Date: June 1, 2006
Creator: Cipiti, Benjamin B.
Partner: UNT Libraries Government Documents Department

Recyclable transmission line (RTL) and linear transformer driver (LTD) development for Z-pinch inertial fusion energy (Z-IFE) and high yield.

Description: Z-Pinch Inertial Fusion Energy (Z-IFE) complements and extends the single-shot z-pinch fusion program on Z to a repetitive, high-yield, power plant scenario that can be used for the production of electricity, transmutation of nuclear waste, and hydrogen production, all with no CO{sub 2} production and no long-lived radioactive nuclear waste. The Z-IFE concept uses a Linear Transformer Driver (LTD) accelerator, and a Recyclable Transmission Line (RTL) to connect the LTD driver to a high-yield fusion target inside a thick-liquid-wall power plant chamber. Results of RTL and LTD research are reported here, that include: (1) The key physics issues for RTLs involve the power flow at the high linear current densities that occur near the target (up to 5 MA/cm). These issues include surface heating, melting, ablation, plasma formation, electron flow, magnetic insulation, conductivity changes, magnetic field diffusion changes, possible ion flow, and RTL mass motion. These issues are studied theoretically, computationally (with the ALEGRA and LSP codes), and will work at 5 MA/cm or higher, with anode-cathode gaps as small as 2 mm. (2) An RTL misalignment sensitivity study has been performed using a 3D circuit model. Results show very small load current variations for significant RTL misalignments. (3) The key structural issues for RTLs involve optimizing the RTL strength (varying shape, ribs, etc.) while minimizing the RTL mass. Optimization studies show RTL mass reductions by factors of three or more. (4) Fabrication and pressure testing of Z-PoP (Proof-of-Principle) size RTLs are successfully reported here. (5) Modeling of the effect of initial RTL imperfections on the buckling pressure has been performed. Results show that the curved RTL offers a much greater buckling pressure as well as less sensitivity to imperfections than three other RTL designs. (6) Repetitive operation of a 0.5 MA, 100 kV, 100 ns, LTD cavity with gas ...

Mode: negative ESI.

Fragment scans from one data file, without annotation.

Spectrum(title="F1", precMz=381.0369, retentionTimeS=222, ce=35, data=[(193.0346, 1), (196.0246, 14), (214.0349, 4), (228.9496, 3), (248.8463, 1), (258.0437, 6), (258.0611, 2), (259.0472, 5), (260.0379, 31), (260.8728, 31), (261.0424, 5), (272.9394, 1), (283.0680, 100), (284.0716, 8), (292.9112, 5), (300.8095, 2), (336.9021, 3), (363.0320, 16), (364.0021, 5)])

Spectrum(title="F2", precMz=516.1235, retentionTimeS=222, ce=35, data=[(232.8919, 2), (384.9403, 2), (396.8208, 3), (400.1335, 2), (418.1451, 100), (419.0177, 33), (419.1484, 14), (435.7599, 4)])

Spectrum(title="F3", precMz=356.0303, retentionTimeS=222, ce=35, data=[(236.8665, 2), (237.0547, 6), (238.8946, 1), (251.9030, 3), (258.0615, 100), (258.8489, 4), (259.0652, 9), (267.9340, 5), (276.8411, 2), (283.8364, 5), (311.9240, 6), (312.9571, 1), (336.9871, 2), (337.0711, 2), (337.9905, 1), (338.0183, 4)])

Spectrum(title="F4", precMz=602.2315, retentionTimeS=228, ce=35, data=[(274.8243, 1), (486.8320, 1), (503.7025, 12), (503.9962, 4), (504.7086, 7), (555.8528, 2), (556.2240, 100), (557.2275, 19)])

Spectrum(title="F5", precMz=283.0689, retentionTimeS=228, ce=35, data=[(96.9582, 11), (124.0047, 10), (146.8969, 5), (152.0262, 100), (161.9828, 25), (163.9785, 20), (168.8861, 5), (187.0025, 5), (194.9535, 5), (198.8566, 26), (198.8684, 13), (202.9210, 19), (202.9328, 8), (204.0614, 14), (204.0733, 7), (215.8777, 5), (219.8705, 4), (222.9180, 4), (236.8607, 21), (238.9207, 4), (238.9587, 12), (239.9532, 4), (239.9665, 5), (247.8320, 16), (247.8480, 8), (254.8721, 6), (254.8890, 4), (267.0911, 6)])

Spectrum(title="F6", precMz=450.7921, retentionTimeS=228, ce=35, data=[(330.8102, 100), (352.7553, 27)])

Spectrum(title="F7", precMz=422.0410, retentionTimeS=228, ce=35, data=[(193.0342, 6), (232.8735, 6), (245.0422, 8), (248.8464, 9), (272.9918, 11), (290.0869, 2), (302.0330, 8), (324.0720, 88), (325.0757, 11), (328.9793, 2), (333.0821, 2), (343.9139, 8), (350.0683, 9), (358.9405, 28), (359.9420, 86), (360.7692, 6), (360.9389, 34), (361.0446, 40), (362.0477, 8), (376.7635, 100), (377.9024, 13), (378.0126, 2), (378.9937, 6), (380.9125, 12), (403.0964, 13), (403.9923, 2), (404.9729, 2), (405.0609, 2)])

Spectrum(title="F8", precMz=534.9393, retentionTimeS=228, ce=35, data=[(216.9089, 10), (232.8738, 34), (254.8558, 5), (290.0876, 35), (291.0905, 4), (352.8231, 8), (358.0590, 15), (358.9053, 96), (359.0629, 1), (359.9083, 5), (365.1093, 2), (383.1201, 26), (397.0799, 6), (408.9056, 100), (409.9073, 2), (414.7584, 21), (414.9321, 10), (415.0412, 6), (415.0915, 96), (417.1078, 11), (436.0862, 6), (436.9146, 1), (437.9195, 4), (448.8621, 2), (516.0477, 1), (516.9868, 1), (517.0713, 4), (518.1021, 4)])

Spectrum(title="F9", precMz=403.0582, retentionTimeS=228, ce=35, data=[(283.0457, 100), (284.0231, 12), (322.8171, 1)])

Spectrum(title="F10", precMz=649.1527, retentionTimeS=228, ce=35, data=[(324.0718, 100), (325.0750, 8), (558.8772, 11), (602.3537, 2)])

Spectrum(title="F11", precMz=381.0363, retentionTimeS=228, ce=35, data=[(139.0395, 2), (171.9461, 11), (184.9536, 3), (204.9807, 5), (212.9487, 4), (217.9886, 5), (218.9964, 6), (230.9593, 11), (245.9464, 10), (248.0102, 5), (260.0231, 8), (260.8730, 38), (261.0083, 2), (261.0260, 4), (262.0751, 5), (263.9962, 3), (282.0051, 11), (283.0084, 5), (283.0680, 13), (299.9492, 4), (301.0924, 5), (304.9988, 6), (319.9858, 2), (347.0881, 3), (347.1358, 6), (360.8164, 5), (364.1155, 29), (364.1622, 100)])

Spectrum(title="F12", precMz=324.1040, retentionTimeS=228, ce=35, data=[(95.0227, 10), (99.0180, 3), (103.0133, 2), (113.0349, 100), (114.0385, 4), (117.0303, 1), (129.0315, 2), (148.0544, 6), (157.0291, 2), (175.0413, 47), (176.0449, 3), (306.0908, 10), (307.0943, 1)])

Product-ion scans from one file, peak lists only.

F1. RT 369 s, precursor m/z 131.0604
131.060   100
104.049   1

Date: January 1, 2007
Creator: Sharpe, Robin Arthur; Kingsep, Alexander S. (Kurchatov Institute, Moscow, Russia); Smith, David Lewis; Olson, Craig Lee; Ottinger, Paul F. (Naval Research Laboratory, Washington, DC); Schumer, Joseph Wade (Naval Research Laboratory, Washington, DC) et al.
Partner: UNT Libraries Government Documents Department

Z-inertial fusion energy: power plant final report FY 2006.

Description: This report summarizes the work conducted for the Z-inertial fusion energy (Z-IFE) late start Laboratory Directed Research Project. A major area of focus was on creating a roadmap to a z-pinch driven fusion power plant. The roadmap ties ZIFE into the Global Nuclear Energy Partnership (GNEP) initiative through the use of high energy fusion neutrons to burn the actinides of spent fuel waste. Transmutation presents a near term use for Z-IFE technology and will aid in paving the path to fusion energy. The work this year continued to develop the science and engineering needed to support the Z-IFE roadmap. This included plant system and driver cost estimates, recyclable transmission line studies, flibe characterization, reaction chamber design, and shock mitigation techniques.
Date: October 1, 2006
Creator: Anderson, Mark (University of Wisconsin, Madison, WI); Kulcinski, Gerald (University of Wisconsin, Madison, WI); Zhao, Haihua (University of California, Berkeley, CA); Cipiti, Benjamin B.; Olson, Craig Lee; Sierra, Dannelle P. et al.
Partner: UNT Libraries Government Documents Department